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What does CalEPA’s Safety Report Mean to Coker People?

by Evan Hyde, Director of Field Services, Inc.

The chips are starting to fall from the rash of incidents in California refineries over the past few years.  Most notable was the leak that occurred at the Chevron Richmond refinery on the crude unit that injured several workers and exposed the surroundings to “noxious fumes.”  Local regulatory agencies and CalOSHA brought the hammer down on this plant and treated it like a crime scene.  We can expect more of this in the future.  If we look north to CNRL and how the investigation of their incident opening the top slide valve was handled, no one was allowed into the unit for days or even weeks.  The collateral damage from the CNRL incident was just as bad if not worse than the actual fire damage.  To my knowledge, no one has gone to jail yet for any of these incidents but I would not put it out of the realm of possibility.  Therefore, prevention is paramount.

Yes, we all say safety is first and have the work practices on paper to back that up.  After years of safety seminars and site audits at 40+ cokers around the world, can confidently say we can all do better.  Those among our community who have participated in our coker training (more the 1200+ people to date) know that we stress ownership of safety and accountability for everyone involved in the unit.  These are not abstract concepts but examples rooted in nearly every coker we visit.  There are a number of obvious issues in the photo below.  How many can you spot?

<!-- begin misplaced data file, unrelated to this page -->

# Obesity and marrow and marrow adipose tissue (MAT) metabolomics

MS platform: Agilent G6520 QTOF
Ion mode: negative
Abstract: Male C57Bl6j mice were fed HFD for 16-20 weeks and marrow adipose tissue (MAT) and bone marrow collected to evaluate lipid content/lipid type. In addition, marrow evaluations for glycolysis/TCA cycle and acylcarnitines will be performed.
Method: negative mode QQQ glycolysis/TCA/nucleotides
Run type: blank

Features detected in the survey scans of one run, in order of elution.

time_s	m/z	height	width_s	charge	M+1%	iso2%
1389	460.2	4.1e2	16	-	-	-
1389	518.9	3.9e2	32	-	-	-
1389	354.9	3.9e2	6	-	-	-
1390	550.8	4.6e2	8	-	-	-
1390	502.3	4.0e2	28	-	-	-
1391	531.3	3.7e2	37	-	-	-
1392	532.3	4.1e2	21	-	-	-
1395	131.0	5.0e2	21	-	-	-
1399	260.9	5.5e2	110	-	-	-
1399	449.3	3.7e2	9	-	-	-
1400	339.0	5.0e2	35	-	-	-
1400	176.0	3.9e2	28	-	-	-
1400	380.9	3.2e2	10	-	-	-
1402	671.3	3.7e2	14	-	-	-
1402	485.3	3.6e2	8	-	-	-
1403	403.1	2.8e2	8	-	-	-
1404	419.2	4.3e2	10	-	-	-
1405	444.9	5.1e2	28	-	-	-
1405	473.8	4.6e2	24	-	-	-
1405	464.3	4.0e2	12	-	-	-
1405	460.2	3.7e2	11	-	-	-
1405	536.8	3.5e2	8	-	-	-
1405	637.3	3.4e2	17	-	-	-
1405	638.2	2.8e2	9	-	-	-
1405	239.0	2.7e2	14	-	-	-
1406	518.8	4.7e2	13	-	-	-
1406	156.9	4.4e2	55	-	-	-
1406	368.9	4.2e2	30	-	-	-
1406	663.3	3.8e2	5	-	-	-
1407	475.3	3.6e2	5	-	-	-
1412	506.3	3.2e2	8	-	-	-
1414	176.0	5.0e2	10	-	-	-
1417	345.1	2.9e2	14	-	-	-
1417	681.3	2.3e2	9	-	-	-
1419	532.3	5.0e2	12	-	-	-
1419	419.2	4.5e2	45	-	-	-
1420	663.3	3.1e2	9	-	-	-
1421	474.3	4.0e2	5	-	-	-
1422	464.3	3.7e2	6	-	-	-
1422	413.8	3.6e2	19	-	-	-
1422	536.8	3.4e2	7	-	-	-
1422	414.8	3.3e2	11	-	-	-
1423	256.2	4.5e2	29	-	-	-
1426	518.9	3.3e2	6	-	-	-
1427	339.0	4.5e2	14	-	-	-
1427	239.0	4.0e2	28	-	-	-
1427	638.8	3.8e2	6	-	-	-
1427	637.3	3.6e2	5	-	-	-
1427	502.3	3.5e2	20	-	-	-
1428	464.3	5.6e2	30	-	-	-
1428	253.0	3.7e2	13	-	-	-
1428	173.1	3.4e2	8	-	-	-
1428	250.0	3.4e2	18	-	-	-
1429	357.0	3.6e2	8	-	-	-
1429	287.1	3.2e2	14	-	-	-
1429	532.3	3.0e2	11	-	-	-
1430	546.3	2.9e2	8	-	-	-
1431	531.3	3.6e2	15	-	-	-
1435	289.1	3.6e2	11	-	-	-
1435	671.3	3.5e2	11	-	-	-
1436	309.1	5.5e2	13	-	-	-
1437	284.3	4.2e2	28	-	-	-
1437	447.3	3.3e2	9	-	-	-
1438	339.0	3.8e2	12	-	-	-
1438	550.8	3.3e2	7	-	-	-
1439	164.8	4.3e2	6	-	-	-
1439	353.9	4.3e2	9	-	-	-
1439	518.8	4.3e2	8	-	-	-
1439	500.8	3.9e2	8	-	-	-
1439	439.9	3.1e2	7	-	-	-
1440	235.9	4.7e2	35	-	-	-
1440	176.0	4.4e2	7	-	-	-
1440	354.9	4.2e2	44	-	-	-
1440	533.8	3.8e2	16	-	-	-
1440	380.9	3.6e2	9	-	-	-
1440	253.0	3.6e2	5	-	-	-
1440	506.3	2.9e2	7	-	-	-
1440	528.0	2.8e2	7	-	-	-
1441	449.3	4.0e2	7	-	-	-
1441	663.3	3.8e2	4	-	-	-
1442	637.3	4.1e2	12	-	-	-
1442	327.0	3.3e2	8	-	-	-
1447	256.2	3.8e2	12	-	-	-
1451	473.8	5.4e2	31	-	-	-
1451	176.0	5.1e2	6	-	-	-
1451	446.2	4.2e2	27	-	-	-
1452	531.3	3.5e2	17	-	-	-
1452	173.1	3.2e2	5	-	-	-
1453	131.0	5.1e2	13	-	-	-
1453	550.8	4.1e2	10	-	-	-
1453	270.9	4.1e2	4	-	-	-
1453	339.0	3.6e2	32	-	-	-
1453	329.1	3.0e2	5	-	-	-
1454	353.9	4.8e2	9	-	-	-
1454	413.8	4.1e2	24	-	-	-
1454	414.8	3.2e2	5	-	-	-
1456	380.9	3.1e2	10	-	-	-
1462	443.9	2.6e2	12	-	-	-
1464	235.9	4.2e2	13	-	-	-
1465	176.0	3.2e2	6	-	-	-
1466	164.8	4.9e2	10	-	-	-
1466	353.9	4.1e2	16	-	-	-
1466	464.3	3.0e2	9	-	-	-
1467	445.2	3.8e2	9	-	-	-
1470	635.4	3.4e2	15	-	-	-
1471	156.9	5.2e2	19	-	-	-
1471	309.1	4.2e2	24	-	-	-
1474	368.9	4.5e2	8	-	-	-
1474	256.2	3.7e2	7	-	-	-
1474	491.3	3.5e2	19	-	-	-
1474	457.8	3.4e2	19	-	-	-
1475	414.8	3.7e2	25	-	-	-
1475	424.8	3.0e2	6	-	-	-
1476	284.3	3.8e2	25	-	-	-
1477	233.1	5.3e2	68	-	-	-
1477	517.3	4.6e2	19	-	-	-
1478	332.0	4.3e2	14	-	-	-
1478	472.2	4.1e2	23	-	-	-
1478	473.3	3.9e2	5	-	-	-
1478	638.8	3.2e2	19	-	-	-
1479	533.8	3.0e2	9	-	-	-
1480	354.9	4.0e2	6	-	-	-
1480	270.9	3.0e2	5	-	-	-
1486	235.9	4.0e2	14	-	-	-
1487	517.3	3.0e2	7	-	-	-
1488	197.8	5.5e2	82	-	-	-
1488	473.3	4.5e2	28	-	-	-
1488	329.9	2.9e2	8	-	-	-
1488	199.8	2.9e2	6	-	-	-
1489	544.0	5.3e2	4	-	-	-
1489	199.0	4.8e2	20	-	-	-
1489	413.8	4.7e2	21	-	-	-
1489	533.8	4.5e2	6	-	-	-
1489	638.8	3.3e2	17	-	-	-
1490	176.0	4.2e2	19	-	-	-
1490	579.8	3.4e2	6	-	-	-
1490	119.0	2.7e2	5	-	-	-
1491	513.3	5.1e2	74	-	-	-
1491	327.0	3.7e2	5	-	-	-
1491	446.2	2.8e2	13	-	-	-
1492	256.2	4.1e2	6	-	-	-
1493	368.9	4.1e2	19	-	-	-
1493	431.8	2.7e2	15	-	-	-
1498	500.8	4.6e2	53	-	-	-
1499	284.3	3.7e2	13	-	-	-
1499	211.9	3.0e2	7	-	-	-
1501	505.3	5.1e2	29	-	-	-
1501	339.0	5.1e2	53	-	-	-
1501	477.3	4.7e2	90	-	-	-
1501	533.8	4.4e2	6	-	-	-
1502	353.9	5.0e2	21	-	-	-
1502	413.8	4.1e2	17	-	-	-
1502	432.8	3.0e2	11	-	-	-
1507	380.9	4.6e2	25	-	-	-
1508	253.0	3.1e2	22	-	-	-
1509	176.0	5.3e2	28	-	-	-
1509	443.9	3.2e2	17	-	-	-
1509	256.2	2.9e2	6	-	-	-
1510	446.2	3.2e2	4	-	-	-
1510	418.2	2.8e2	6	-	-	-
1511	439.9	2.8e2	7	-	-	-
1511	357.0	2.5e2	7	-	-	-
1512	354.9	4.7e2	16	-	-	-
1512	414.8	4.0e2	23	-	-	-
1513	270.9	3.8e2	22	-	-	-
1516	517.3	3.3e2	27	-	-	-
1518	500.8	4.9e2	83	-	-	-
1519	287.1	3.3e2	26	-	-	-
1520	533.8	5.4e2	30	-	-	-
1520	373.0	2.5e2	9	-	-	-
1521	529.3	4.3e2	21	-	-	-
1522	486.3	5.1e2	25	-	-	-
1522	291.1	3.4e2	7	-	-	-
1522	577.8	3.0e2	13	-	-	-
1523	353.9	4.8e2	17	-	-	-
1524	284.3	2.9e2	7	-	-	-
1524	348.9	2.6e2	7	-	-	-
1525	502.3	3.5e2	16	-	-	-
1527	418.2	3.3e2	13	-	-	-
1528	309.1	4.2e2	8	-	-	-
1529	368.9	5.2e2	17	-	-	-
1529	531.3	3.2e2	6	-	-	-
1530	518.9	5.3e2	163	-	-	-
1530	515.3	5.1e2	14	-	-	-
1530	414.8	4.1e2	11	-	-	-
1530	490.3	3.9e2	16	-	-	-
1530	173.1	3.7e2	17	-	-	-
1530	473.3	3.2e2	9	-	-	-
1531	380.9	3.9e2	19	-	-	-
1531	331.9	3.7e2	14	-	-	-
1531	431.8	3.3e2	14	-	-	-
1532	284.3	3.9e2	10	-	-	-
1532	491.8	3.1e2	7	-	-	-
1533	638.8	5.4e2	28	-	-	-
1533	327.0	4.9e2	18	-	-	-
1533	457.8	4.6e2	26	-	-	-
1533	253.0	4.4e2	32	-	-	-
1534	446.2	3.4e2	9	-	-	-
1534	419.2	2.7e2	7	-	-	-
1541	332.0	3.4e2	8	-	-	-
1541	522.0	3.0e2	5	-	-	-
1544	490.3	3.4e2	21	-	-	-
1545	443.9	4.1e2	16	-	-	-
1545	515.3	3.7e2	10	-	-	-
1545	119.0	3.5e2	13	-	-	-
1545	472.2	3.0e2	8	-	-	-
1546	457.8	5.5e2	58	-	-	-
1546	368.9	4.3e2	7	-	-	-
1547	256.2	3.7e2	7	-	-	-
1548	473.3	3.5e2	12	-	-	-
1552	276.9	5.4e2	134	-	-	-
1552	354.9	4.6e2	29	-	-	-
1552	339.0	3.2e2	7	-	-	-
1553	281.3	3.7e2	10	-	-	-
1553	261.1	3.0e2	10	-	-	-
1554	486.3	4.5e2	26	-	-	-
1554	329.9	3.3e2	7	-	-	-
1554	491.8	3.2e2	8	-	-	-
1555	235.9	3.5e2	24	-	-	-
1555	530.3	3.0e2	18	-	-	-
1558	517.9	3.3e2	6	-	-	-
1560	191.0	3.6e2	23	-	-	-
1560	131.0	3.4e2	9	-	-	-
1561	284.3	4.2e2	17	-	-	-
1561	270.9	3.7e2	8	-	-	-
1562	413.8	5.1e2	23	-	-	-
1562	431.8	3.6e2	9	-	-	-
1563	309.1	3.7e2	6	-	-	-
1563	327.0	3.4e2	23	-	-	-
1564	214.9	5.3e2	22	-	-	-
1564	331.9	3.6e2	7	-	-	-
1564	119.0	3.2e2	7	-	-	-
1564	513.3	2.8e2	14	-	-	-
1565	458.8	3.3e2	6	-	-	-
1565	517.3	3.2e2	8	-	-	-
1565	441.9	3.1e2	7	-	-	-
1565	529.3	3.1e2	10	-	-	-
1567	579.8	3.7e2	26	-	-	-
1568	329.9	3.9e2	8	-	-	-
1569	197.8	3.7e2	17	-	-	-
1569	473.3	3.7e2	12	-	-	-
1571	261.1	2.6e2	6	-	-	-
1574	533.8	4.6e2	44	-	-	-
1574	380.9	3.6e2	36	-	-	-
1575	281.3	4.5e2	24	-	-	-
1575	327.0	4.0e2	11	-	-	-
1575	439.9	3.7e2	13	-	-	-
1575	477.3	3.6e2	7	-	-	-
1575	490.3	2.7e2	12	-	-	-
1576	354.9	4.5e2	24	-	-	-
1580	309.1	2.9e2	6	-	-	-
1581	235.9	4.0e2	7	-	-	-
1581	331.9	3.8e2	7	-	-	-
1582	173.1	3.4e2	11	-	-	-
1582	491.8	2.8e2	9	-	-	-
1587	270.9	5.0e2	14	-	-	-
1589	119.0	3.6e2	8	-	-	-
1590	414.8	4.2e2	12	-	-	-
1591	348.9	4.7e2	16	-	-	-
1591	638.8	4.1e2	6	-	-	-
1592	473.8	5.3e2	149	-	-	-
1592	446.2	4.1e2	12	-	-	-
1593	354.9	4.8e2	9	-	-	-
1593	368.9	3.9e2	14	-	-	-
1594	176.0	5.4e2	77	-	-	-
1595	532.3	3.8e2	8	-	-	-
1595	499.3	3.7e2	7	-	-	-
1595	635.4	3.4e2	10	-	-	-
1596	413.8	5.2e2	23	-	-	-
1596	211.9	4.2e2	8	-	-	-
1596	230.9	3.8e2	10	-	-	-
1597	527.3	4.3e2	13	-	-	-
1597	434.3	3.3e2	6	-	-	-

Yorkville Coker Bottom Head

One of the key aspects of the recent CalOSHA report is the focus on a safer systems approach, not just adding additional layers of protection or equipment.  Making the right decisions at all levels of the organization will result in safer plants.  CalOSHA and the CSB routinely site human factors as a primary cause of incidents.  Lack of training, fatigue, or minimal experience are often listed among the causal factors for major incident investigations.  Some of our worst incidents in delayed coking have been related to these factors.

Coker People:

We all should know the answers to these questions, right?  You would be surprised how many people we run across who do not.

In a nutshell, what are CalOSHA recommending?

  1. Implement inherently safer systems to the greatest extent feasible
  2. Perform periodic safety culture assessments
  3. Adequately incorporate damage mechanism hazard reviews into process hazard analyses
  4. Complete root cause analyses after significant accidents or releases
  5. Explicitly account for human factors and organizational changes
  6. Use structured methods such as layer of protection analysis to ensure adequate safeguards in process hazard analysis

List and refinery map taken from

California Refinery Map

We, at,  are taking this safety bulletin from CalOSHA as a call to action. Not only for the cokers in California or USA or North America, but worldwide.  We have so many lesson learned as an industry to share and improve upon.  Safety is reliability and reliability is profitability.  Therefore, it is in everyone’s best interest to learn, share, and get better.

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Posted by: Evan Hyde

Evan Hyde is the director of field services for He previously was president of C2 Nano Technology where they researched surface treatments to combat fouling & corrosion issues in cokers & other petrochemical process units. He was a Senior Engineering Advisor for Becht Engineering Co., Inc. and has consulted on processing improvement and reliability initiatives for coking clients around the world. Prior to joining Becht, Evan worked for ExxonMobil Research and Engineering, as a process engineer, with assignments in research, and troubleshooting for heavy oil upgrading equipment. He holds a B.S. of Chemical Engineering from Pennsylvania State University.